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Why It Might Be a Good Thing CBS Rejected that Marijuana Super Bowl Ad

Last week many marijuana advocates were angered after it came out that CBS refused to air a medical marijuana ad during the upcoming Super Bowl. But one marijuana expert says that may be a good thing.

Mike Adams is a freelance writer who's covered cannabis for a number of different websites and outlets. In an opinion piece for Forbes, Adams argues that it may actually be somewhat of a good thing that CBS rejected Acreage Holdings' medical marijuana Super Bowl ad.

Adams' argument comes down to two points. The first is that the ad itself would probably not have been that successful. Super Bowl ads usually only work if they're funny or patriotic. Sometimes you can have an ad that really tugs on the heartstrings, but that's about it. Acreage's ad, while an effective enough ad, may not have succeeded during the Super Bowl. It's not quite emotional enough to get people to start tearing up, and it's mostly just a straightforward, "Here's why medical marijuana is important." Adams basically says it might not have hit the mark during the Super Bowl.

"Unfortunately, while the overtones behind the Acreage ad are respectable – it features three people who claim medical marijuana has changed their lives for the better – it is not the kind of production fit for the Super Bowl," Adams writes.

But his second point is more interesting. Adams says that Acreage's ad is advocating for marijuana legalization in the wrong way. Acreage is focusing on the medical side of legalization, how cannabis can help treat various ailments. But Adams points out that there's a lot of disagreement and lack of evidence about the actual medical benefits of marijuana. That's why the legalization movement has moved on to recreational marijuana, and pointing out how cannabis is less dangerous than alcohol and other substances and how ridiculous it is that it's illegal.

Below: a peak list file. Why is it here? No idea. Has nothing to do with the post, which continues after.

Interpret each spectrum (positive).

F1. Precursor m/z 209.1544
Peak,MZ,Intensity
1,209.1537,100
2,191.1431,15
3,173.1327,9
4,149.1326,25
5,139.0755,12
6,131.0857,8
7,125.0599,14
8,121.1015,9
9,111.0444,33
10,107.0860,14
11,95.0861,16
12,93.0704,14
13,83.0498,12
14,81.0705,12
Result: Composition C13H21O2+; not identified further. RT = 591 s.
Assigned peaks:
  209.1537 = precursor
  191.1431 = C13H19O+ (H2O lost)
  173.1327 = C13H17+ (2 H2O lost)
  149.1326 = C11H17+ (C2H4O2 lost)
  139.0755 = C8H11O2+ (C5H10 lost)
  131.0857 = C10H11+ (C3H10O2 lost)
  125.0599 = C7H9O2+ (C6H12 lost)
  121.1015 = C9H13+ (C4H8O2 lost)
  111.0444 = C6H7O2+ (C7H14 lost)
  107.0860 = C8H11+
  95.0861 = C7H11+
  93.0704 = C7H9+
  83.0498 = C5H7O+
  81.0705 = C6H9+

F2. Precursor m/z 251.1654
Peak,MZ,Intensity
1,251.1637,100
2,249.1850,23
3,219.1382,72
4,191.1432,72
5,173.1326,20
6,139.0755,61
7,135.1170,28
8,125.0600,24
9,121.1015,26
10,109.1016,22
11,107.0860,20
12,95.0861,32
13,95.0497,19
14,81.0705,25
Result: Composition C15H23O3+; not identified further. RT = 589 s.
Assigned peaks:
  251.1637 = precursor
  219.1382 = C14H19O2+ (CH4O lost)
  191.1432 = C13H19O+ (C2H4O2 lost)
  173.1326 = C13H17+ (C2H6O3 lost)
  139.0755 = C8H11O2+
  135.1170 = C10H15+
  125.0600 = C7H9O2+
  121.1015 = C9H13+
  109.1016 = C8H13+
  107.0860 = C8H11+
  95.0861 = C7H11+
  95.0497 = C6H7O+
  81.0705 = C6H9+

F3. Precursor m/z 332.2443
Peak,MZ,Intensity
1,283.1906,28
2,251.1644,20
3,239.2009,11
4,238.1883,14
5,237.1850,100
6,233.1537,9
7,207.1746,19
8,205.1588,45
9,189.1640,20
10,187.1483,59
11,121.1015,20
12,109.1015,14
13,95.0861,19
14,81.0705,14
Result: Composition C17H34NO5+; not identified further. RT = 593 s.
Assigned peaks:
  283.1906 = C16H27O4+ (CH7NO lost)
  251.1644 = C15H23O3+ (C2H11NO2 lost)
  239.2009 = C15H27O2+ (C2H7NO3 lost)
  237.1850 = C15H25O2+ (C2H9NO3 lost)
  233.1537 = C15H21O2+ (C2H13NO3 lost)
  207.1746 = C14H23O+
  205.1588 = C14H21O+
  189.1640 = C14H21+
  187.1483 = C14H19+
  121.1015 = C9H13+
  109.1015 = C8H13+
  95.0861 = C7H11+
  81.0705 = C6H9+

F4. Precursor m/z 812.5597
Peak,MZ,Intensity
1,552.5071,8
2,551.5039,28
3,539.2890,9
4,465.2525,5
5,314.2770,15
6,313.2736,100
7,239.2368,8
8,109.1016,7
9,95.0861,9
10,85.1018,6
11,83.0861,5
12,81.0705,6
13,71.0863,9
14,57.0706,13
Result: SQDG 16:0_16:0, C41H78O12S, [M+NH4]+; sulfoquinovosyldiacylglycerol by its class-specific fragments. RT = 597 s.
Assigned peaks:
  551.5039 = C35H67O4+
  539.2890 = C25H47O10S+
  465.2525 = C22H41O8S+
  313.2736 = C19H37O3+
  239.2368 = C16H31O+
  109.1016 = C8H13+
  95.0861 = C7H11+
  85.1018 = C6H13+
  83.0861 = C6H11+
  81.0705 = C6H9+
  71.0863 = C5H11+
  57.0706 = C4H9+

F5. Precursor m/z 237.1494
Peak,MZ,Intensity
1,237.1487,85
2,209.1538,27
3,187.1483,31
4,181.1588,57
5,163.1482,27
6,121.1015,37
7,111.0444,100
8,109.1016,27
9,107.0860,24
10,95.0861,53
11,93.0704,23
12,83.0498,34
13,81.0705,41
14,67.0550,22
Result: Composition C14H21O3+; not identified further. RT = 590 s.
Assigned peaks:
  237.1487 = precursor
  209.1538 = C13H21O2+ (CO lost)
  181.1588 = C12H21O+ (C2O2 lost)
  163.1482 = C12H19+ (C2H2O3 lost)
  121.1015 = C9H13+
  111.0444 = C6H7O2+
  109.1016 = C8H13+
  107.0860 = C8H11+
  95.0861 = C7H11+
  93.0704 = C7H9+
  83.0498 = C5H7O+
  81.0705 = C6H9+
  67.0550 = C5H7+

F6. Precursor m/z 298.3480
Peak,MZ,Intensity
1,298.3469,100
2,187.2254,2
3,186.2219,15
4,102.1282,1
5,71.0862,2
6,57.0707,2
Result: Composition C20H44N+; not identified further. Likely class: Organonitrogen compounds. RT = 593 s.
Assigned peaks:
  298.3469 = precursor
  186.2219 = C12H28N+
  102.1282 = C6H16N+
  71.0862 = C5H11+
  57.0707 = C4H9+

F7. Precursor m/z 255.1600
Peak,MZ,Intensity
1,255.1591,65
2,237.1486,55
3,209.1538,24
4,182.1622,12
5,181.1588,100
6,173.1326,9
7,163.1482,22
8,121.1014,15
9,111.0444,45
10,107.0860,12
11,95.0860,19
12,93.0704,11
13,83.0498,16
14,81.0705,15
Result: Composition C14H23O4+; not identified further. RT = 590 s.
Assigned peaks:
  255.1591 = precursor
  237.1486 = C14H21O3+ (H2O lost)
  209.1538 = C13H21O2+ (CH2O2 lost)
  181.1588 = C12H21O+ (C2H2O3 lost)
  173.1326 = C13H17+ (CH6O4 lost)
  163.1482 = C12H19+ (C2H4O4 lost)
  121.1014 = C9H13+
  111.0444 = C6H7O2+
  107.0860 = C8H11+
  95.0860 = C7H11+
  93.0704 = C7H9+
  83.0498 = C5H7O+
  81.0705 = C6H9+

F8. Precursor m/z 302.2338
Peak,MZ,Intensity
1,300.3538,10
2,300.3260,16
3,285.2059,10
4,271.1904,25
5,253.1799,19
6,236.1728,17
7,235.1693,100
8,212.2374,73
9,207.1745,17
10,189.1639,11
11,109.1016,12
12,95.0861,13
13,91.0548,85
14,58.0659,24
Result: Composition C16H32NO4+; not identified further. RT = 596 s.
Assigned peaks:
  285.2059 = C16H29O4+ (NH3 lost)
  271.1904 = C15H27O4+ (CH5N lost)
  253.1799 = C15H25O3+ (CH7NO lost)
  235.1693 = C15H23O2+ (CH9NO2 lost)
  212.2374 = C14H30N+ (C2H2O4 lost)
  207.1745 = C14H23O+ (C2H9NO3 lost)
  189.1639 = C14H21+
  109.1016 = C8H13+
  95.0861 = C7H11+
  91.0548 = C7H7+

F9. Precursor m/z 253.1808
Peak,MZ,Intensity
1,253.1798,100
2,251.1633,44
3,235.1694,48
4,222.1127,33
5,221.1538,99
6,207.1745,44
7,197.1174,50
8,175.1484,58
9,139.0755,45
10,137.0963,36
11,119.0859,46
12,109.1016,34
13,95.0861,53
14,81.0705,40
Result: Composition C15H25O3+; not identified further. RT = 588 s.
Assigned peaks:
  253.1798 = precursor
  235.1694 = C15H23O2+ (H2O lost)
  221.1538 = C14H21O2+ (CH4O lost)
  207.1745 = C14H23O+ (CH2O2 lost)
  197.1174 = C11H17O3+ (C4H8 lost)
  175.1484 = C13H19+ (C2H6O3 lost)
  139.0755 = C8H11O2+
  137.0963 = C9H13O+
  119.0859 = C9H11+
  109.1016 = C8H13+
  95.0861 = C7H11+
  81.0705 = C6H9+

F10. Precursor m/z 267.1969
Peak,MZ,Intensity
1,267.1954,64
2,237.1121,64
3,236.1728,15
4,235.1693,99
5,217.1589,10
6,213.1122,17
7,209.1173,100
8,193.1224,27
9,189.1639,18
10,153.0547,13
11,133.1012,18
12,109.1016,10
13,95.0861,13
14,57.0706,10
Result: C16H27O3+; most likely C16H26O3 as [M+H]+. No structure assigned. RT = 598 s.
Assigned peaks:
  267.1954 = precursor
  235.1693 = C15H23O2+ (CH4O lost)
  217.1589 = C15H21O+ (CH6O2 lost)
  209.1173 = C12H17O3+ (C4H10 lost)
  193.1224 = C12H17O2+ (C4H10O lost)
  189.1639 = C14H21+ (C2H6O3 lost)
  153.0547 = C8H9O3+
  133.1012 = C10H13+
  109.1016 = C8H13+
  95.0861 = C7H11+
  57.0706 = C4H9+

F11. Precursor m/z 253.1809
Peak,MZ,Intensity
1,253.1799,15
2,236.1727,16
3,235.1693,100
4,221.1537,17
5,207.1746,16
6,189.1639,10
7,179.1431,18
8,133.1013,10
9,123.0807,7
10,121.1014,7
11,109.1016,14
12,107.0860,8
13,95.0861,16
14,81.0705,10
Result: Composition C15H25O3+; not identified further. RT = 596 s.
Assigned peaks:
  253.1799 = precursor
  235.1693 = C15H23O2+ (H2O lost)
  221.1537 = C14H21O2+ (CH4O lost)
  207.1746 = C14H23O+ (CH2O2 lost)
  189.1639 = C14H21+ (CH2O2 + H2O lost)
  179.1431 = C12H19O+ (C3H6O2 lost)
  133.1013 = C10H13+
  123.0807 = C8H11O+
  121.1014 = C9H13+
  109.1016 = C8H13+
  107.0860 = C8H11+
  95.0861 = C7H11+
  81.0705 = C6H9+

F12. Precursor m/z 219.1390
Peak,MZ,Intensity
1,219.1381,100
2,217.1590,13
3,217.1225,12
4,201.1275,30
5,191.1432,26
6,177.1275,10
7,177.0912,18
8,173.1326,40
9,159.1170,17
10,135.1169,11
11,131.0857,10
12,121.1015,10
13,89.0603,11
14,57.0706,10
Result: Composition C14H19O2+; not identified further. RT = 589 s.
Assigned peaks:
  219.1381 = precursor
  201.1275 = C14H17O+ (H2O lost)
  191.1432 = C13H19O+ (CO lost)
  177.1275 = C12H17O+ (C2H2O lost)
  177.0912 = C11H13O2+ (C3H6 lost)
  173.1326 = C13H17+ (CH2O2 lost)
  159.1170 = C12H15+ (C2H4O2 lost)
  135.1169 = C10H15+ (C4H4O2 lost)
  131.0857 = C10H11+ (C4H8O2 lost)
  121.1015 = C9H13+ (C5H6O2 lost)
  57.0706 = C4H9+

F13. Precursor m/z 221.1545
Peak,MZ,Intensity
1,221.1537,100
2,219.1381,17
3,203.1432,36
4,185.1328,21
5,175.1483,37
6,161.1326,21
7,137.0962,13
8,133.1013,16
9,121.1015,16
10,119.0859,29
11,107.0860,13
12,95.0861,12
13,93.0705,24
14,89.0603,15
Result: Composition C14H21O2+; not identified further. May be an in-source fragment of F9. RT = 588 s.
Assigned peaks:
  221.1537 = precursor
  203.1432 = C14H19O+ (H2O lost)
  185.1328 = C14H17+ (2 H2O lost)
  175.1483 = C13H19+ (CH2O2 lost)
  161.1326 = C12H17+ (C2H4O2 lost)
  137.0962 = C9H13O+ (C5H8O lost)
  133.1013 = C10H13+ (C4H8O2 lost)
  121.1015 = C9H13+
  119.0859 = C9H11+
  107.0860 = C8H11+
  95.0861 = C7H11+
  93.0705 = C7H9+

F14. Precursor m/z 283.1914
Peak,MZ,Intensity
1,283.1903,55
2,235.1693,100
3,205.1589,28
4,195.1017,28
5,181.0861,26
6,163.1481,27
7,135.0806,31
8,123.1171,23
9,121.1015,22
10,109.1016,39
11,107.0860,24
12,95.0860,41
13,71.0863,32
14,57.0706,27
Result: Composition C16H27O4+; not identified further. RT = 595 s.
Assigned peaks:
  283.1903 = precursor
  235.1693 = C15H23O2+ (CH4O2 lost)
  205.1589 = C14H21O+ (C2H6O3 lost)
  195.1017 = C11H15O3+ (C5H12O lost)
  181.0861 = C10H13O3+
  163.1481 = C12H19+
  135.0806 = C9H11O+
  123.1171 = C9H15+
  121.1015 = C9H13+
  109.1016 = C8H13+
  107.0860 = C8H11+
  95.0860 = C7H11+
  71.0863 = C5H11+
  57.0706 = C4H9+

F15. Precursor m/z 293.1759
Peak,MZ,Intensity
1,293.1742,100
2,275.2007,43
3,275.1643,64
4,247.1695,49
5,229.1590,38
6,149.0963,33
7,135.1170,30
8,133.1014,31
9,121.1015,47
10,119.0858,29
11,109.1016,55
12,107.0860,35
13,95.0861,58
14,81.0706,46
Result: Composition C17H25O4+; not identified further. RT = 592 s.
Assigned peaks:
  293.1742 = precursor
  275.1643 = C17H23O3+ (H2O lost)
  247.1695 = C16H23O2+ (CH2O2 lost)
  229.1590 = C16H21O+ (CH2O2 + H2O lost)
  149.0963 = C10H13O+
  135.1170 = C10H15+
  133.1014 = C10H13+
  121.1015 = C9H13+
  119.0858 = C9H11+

In fact, Adams notes that medical marijuana in America is probably dying. States that legalize recreational marijuana often see dramatic decreases in medicinal cannabis sales. 

Adams also points out that most of the legislation being discussed at the federal level has nothing to do with medical marijuana. It's all about removing marijuana from the list of Controlled Substances and removing federal prohibition, not legalizing medical marijuana. So Acreage's ad would advocate for marijuana in basically an out-of-date way. It would be like advocating for gay couples to have the right to enter into civil unions while the rest of the movement is fighting for gay marriage.

"Sadly for some, medical marijuana, as we’ve come to know it, probably will not exist anywhere in the United States in another 20 years. Not many lawmakers are even fighting for it anymore," Adams writes.

So perhaps having a Super Bowl ad about the medical benefits of cannabis would send the wrong message to Americans about where the legalization movement is going. Or perhaps it would portray the drug in a more sympathetic light and get more people to approve of relaxing marijuana laws. Unfortunately, we'll never know.

(h/t Forbes)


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